“I find it very exciting coming here. I’d love to live here, but I worry about it being too expensive.”

Jennifer Watters, 23, is a BBC apprentice in radio journalism and was visiting MediaCity from her base in Lincoln.

“I find it very intimidating here,” he said. “I am from a small place in Lincolnshire and I don’t think I would like to live in a place like this. But clearly, it’s a great place to work if you’re in the media.

Salford Quays ward’s Liberal Democrat Coun Alex Warren gave a guarded welcome to the plan but warned against the ‘further citification’ of the site without the ‘desired green space’ and essential services for residents.

“If there is a large amount of housing, it could destroy the original idea of the Quays as a commercial entity,” he said.

“What we’ve already got at the Quays is a lot of hotels and homes, and it looks like that’s going to increase.

“Our [the Lib Dems] concern for the existing residents is that there is not enough green space, and services like schools, dental and medical practices for the further citification of the area.

“This is basic stuff that even the Victorians got right. I applaud regeneration and investment, but I would like it to be done in the right way.”

Other main changes from previous plans include ‘increased density’ for both residential and office development within the remaining MediaCity phases and less car parking designed to reflect the current reduced demand as a result of post-pandemic work-from-home practices.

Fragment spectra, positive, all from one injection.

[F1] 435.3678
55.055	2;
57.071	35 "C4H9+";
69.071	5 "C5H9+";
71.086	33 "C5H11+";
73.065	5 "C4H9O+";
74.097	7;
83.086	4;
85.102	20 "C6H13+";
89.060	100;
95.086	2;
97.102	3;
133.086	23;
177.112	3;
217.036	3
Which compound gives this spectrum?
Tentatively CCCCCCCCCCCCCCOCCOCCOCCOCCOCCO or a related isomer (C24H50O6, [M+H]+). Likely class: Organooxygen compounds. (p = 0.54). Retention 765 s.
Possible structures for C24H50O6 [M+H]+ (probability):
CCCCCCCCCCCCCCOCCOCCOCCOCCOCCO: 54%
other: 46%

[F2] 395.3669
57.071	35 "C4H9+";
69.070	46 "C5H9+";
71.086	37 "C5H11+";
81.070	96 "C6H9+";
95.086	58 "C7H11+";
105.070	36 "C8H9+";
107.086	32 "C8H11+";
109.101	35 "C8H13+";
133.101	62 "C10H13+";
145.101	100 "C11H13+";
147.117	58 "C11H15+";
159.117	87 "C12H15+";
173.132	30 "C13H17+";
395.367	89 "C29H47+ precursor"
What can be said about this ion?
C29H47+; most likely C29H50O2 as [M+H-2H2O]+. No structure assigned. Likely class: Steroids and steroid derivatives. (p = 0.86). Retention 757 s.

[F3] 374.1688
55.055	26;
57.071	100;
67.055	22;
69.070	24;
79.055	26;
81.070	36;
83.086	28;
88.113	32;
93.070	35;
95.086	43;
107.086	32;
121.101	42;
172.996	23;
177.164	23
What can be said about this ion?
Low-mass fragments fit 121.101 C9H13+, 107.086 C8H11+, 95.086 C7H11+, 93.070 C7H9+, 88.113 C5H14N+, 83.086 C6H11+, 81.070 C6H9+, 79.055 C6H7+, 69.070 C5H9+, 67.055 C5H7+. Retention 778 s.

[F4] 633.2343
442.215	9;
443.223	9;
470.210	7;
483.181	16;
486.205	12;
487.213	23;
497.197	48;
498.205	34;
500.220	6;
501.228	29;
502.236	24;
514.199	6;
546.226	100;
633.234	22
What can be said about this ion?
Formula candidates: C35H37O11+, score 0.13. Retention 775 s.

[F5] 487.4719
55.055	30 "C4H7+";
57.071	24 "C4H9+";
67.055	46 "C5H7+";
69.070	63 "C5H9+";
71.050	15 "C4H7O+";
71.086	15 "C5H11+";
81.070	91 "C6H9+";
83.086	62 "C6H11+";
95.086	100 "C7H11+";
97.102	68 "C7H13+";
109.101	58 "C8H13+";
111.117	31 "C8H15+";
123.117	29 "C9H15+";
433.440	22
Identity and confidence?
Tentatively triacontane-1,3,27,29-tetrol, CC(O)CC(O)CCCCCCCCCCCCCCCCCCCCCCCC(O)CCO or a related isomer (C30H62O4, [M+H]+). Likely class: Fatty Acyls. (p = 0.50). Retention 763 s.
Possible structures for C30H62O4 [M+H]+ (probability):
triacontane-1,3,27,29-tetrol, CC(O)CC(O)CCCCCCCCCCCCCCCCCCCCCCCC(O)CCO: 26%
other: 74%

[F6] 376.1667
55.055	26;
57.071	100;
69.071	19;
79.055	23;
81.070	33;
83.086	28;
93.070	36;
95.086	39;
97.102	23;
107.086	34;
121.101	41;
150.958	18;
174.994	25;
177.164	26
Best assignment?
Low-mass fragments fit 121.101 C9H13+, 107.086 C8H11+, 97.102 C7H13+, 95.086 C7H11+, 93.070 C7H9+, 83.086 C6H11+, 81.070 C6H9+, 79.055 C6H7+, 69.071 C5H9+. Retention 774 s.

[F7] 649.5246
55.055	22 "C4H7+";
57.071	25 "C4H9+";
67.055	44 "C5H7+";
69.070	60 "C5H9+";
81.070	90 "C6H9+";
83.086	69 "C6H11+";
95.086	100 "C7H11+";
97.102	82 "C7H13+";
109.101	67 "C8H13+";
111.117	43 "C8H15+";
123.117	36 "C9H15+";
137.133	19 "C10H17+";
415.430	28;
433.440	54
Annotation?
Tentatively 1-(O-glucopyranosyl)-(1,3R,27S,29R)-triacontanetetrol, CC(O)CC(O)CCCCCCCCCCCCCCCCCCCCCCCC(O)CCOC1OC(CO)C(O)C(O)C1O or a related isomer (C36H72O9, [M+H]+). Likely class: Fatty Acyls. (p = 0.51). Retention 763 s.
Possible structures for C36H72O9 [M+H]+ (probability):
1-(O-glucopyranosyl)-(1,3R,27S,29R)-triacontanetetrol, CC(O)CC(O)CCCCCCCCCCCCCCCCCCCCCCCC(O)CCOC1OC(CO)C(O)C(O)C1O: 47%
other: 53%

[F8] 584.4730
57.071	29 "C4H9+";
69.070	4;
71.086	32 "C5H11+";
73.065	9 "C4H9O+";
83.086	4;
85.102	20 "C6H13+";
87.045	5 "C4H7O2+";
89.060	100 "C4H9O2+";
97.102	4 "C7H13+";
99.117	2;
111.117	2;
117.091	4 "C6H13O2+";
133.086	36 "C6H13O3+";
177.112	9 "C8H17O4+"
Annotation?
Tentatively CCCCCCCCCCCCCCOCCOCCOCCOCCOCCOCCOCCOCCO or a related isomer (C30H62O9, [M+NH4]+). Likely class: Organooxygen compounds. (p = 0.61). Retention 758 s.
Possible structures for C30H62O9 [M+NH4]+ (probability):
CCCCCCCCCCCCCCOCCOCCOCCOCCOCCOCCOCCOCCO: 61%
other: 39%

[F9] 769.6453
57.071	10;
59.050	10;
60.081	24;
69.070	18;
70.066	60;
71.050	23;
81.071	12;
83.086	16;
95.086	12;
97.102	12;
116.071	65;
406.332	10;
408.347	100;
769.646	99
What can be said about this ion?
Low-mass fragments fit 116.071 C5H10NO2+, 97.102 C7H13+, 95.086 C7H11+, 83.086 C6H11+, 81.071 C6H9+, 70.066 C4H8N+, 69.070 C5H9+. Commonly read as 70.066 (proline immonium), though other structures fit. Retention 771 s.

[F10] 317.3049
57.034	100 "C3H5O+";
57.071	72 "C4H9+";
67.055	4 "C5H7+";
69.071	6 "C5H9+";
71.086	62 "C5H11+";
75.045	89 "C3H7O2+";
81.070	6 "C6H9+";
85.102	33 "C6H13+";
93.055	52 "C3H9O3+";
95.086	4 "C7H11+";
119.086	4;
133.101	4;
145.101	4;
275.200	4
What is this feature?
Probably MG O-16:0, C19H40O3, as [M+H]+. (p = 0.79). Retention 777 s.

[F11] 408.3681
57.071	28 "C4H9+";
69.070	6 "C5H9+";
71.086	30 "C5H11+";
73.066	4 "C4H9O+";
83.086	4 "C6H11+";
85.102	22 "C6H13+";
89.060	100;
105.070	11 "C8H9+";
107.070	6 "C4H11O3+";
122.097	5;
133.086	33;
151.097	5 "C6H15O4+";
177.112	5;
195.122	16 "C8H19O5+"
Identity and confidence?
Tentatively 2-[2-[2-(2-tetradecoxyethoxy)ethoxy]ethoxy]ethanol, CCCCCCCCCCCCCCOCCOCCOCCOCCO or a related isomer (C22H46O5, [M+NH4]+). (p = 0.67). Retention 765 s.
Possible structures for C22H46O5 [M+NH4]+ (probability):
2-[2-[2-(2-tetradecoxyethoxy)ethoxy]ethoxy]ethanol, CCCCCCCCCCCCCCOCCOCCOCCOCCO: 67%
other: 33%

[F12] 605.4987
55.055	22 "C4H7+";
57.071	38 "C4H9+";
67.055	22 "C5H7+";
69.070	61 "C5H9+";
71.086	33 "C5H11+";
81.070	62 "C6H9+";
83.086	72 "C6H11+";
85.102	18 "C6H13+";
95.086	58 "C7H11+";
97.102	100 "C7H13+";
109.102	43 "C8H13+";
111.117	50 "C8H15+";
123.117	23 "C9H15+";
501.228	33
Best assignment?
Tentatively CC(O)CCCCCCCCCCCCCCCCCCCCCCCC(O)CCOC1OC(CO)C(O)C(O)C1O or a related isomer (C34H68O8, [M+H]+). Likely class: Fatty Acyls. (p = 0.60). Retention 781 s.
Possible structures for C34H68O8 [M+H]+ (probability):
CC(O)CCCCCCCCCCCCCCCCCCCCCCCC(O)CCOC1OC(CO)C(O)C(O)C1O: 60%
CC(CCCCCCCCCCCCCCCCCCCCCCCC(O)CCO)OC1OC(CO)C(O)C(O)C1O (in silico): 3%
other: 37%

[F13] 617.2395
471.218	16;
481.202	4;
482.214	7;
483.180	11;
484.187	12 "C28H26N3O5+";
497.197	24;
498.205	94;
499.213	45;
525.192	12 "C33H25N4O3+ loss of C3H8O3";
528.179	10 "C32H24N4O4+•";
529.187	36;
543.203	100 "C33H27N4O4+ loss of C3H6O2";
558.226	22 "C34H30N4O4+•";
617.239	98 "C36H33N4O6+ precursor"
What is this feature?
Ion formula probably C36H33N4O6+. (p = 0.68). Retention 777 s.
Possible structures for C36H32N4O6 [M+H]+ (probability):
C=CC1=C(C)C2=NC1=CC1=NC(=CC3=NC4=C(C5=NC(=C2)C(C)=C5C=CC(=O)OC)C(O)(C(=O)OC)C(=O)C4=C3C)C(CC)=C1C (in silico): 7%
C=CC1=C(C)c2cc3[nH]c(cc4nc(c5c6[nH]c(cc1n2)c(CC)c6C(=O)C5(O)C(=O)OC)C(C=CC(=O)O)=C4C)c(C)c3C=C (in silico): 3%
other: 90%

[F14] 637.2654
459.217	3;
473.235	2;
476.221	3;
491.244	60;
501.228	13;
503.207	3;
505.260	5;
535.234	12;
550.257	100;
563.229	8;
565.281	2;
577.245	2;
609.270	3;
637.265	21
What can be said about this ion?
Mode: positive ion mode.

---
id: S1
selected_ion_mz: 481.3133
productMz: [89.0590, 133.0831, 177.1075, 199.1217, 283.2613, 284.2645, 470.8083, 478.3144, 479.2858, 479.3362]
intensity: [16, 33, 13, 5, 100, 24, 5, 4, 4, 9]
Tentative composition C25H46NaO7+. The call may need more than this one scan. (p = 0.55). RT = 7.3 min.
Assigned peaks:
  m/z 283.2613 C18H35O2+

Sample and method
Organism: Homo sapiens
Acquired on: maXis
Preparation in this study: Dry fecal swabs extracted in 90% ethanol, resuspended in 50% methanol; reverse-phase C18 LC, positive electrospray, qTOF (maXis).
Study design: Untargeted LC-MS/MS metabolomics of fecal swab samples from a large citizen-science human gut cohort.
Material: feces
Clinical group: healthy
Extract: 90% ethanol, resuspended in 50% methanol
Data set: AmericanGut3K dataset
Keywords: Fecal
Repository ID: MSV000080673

The report says: “Fewer people are in the office 9 am to 5 pm, Monday to Friday, footfall has fallen and office space is being used differently.

“Higher quality experiences are demanded by workers with the choice of being home. MediaCity has embraced this change and has encouraged independent retail, food and beverage providers to move in.

“That said, more people working from home means fewer people on site so there is a need for an effective scale and balance of uses.”

Salford City Council’s Conservative opposition group leader Coun Robin Garrido spoke in favour of the plan.

He said: “I accept the fact that the plan has changed over a period of time and that they have to integrate the residential element with commercial space because more people are working from home.

“I am all in favour of linking employment opportunities with residential.”

However, he said that one thing he was very keen on was that there should no more high-rise apartments.